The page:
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How can meteorological observations and microclimate simulations improve understanding of 1913-2010 climate change around Abisko, Swedish Lapland?

Yang, Zhenlin LU ; Hanna, Edward; Callaghan, Terry V. and Jonasson, Christer (2012) In Meteorological Applications 19(4). p.454-463
Abstract
A detailed analysis of 2 years' hourly microclimatic (mainly surface air temperature) data recently acquired from locations widely dispersed over 700 km2 in the Abisko catchment encompassing Lake Tornetrask in Swedish Lapland is presented in this study. This project is designed to explore the effects of microclimatic variability, past and future climate change (1913-2100) on regional vegetation and land-use changes, at an unique Arctic ecological and climate monitoring site, to aid adaptation of stakeholders to future climate change. Dominant altitudinal lapse rate and radiation effects during summer are revealed in detailed analysis of spatial variations in temperature between the different sites, which become largely negated during... (More)
A detailed analysis of 2 years' hourly microclimatic (mainly surface air temperature) data recently acquired from locations widely dispersed over 700 km2 in the Abisko catchment encompassing Lake Tornetrask in Swedish Lapland is presented in this study. This project is designed to explore the effects of microclimatic variability, past and future climate change (1913-2100) on regional vegetation and land-use changes, at an unique Arctic ecological and climate monitoring site, to aid adaptation of stakeholders to future climate change. Dominant altitudinal lapse rate and radiation effects during summer are revealed in detailed analysis of spatial variations in temperature between the different sites, which become largely negated during winter when cold-air ponding is much more significant. Moreover, near-shore temperatures are moderated significantly by Lake Tornetrask during the spring lake-ice melt season. The extent to which synoptic meteorological conditions affect these factors is explored. Examples of gridded temperature maps for the Abisko region are also presented, produced using a downscaling model based on the temperature data, which have numerous ecological and other applications. The long-term Abisko Scientific Research Station meteorological record, which spans almost a century from 1913 to present is also explored, for evidence of climate change, to set the temperature logger data in a long-term climate context. Exploratory analysis of the possible influence of future regional climate change on ecological/vegetation zones is also briefly discussed. Copyright (C) 2011 Royal Meteorological Society (Less)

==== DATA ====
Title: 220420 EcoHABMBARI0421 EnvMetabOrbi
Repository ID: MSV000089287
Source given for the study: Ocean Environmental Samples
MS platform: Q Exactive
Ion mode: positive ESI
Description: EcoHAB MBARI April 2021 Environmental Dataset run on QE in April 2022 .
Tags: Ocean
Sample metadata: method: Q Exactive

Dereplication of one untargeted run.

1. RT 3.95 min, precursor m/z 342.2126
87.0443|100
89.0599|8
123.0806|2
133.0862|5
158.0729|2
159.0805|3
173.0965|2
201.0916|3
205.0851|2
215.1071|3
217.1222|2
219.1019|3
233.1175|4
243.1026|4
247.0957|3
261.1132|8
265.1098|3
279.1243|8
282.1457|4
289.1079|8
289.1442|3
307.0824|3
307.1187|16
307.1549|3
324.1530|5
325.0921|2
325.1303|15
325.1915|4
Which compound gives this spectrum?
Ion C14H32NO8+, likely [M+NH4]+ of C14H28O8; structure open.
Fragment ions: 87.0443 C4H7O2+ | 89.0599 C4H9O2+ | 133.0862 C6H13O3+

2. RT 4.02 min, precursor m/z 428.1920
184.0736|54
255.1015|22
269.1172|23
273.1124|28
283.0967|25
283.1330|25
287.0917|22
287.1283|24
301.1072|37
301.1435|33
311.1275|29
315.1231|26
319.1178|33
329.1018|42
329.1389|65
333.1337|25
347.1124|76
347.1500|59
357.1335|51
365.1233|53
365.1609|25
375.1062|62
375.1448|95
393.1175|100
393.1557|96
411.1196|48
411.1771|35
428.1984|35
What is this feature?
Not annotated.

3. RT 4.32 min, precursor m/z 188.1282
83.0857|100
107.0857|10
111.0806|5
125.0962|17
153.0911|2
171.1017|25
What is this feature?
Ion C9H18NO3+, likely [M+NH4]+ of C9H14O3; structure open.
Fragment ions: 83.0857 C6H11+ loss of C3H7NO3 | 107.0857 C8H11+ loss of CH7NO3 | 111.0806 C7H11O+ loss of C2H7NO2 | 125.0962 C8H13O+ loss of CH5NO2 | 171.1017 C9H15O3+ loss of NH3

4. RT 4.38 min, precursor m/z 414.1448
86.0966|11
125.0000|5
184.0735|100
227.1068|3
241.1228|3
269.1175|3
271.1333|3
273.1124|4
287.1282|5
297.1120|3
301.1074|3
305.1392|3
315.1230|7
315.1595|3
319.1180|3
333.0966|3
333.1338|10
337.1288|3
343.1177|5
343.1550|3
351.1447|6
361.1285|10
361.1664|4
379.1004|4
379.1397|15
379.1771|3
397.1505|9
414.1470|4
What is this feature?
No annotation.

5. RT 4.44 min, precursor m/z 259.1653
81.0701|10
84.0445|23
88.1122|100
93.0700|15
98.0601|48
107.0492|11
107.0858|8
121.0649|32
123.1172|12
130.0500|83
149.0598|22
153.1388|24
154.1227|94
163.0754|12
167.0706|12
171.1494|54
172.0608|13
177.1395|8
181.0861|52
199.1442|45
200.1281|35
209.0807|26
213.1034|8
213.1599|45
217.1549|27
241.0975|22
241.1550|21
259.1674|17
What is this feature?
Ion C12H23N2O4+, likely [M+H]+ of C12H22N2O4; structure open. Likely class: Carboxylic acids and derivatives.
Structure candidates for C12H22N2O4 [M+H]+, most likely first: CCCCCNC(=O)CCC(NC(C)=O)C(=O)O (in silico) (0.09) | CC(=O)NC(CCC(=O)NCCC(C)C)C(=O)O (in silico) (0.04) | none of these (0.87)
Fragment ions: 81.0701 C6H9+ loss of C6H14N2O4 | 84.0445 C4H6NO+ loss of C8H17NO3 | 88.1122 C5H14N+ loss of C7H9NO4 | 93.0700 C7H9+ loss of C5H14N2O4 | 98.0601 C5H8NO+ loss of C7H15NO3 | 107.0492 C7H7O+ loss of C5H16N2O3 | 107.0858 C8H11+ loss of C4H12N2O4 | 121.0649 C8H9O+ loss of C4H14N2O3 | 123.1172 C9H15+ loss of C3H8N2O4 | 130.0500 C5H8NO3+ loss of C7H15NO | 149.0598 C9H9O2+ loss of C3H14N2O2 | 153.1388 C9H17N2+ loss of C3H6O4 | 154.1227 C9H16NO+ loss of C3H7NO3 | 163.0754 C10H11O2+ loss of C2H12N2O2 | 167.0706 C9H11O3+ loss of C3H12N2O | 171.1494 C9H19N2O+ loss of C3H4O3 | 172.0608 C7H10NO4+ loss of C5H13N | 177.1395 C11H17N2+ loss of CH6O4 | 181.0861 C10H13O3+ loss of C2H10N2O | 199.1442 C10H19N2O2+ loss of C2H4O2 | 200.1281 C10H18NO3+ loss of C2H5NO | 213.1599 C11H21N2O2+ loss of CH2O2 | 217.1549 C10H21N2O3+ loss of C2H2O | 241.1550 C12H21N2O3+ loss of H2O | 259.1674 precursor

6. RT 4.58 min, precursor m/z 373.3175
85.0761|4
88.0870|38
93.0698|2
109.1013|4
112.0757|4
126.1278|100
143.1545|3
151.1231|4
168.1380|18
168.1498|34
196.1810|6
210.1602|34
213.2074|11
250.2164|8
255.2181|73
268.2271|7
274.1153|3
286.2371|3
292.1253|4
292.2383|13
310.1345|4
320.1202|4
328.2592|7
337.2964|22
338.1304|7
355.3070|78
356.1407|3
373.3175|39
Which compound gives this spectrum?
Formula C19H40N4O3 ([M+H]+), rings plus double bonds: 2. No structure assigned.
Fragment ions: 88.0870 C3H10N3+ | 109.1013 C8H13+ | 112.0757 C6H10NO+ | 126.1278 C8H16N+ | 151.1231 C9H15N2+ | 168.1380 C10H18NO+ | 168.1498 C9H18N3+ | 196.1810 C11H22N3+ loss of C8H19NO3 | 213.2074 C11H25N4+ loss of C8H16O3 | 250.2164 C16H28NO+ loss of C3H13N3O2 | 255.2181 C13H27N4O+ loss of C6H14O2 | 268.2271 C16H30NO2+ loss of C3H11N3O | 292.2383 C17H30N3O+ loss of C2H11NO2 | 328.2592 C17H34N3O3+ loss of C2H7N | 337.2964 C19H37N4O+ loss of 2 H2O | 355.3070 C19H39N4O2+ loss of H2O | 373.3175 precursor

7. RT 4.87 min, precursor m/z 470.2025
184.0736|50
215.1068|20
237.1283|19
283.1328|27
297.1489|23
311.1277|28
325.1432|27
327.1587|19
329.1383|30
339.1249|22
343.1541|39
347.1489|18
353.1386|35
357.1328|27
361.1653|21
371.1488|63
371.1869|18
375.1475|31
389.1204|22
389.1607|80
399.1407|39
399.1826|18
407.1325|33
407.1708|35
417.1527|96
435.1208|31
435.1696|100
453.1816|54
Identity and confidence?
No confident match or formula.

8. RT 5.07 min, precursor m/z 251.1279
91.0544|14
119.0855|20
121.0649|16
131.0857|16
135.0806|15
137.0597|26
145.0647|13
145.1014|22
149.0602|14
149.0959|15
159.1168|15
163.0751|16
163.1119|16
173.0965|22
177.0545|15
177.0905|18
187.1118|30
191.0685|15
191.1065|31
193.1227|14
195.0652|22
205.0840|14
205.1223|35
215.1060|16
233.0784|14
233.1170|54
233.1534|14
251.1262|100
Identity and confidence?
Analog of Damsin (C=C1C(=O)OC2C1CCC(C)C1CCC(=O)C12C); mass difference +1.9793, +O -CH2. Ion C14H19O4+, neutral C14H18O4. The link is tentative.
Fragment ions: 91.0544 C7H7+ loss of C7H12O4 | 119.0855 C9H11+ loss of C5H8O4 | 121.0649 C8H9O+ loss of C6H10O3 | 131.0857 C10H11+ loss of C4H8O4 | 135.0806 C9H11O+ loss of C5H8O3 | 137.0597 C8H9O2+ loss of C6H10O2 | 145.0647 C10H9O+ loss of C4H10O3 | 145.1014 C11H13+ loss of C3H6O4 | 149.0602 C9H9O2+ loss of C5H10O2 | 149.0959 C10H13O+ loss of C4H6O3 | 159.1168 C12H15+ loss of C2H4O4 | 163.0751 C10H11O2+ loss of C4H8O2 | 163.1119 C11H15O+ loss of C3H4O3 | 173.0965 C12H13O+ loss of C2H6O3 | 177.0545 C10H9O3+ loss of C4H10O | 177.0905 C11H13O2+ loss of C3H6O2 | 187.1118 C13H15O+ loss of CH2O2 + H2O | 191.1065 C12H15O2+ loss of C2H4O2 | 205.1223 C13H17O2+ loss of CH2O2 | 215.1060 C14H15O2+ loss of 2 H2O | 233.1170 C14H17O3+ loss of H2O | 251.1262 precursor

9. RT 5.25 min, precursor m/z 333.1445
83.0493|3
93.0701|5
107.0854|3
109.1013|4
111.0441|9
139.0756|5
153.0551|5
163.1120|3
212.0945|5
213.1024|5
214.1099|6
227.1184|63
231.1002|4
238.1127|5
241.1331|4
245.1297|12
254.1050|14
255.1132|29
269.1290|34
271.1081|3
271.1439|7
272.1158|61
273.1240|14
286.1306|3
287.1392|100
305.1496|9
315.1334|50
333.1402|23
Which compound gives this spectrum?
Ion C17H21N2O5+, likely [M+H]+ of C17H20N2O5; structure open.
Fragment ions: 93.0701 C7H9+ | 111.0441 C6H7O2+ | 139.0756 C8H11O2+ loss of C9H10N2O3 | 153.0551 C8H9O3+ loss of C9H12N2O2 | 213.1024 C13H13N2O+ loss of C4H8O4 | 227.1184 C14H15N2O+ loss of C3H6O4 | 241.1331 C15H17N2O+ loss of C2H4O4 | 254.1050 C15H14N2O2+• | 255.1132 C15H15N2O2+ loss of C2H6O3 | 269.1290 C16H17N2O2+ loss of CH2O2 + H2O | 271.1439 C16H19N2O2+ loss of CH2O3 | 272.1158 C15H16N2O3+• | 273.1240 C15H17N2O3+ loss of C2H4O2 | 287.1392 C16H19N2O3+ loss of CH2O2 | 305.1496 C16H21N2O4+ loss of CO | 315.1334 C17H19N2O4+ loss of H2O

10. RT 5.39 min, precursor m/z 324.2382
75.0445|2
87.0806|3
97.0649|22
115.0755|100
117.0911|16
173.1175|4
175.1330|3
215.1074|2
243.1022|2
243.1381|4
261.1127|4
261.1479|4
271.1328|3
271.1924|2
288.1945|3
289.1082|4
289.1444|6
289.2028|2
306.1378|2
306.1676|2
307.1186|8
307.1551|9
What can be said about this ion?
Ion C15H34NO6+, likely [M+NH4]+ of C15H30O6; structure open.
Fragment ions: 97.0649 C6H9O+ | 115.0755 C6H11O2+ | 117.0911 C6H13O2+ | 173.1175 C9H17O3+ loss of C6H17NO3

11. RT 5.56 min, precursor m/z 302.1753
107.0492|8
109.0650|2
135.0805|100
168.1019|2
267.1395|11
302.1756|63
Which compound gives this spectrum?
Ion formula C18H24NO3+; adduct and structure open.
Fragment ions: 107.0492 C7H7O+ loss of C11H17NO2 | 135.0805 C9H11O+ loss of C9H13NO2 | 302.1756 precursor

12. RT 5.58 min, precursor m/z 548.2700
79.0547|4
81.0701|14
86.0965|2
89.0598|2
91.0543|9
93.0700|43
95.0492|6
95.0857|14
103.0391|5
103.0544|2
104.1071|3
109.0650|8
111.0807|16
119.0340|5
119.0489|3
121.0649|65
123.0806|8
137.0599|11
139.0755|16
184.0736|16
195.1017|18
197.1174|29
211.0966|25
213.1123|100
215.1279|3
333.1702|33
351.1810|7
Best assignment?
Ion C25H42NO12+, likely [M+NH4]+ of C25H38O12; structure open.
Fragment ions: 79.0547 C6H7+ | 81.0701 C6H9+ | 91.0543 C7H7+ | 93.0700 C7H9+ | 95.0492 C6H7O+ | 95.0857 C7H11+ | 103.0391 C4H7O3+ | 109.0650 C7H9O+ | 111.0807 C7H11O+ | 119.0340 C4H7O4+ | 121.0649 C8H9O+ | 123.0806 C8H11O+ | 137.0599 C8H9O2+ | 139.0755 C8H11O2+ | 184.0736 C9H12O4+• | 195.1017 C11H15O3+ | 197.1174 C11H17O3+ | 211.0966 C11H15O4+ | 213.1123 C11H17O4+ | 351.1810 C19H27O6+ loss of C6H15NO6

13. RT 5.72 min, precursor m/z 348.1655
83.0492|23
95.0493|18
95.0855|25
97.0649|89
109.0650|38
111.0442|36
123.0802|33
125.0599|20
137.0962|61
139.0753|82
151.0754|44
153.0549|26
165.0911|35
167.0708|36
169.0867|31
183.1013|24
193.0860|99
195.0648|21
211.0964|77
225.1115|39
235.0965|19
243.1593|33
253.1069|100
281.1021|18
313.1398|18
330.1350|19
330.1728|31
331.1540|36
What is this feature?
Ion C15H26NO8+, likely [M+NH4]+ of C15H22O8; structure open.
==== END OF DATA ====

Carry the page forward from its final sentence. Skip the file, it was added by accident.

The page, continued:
Please use this url to cite or link to this publication:
author
organization
publishing date
type
Contribution to journal
publication status
published
subject
keywords
climate change, Sweden, temperature, Arctic, adaptation
in
Meteorological Applications
volume
19
issue
4
pages
454 - 463
publisher
Cambridge University Press
external identifiers
  • wos:000312147800008
  • scopus:84870710062
ISSN
1350-4827
DOI
10.1002/met.276
language
English
LU publication?
yes
id
913c0233-028d-4bb8-a0b9-3bf744eca9bd (old id 3368015)
date added to LUP
2013-02-01 09:55:37
date last changed
2017-08-27 03:39:15
@article{913c0233-028d-4bb8-a0b9-3bf744eca9bd,
  abstract     = {A detailed analysis of 2 years' hourly microclimatic (mainly surface air temperature) data recently acquired from locations widely dispersed over 700 km2 in the Abisko catchment encompassing Lake Tornetrask in Swedish Lapland is presented in this study. This project is designed to explore the effects of microclimatic variability, past and future climate change (1913-2100) on regional vegetation and land-use changes, at an unique Arctic ecological and climate monitoring site, to aid adaptation of stakeholders to future climate change. Dominant altitudinal lapse rate and radiation effects during summer are revealed in detailed analysis of spatial variations in temperature between the different sites, which become largely negated during winter when cold-air ponding is much more significant. Moreover, near-shore temperatures are moderated significantly by Lake Tornetrask during the spring lake-ice melt season. The extent to which synoptic meteorological conditions affect these factors is explored. Examples of gridded temperature maps for the Abisko region are also presented, produced using a downscaling model based on the temperature data, which have numerous ecological and other applications. The long-term Abisko Scientific Research Station meteorological record, which spans almost a century from 1913 to present is also explored, for evidence of climate change, to set the temperature logger data in a long-term climate context. Exploratory analysis of the possible influence of future regional climate change on ecological/vegetation zones is also briefly discussed. Copyright (C) 2011 Royal Meteorological Society},
  author       = {Yang, Zhenlin and Hanna, Edward and Callaghan, Terry V. and Jonasson, Christer},
  issn         = {1350-4827},
  keyword      = {climate change,Sweden,temperature,Arctic,adaptation},
  language     = {eng},
  number       = {4},
  pages        = {454--463},
  publisher    = {Cambridge University Press},
  series       = {Meteorological Applications},
  title        = {How can meteorological observations and microclimate simulations improve understanding of 1913-2010 climate change around Abisko, Swedish Lapland?},
  url          = {http://dx.doi.org/10.1002/met.276},
  volume       = {19},
  year         = {2012},
}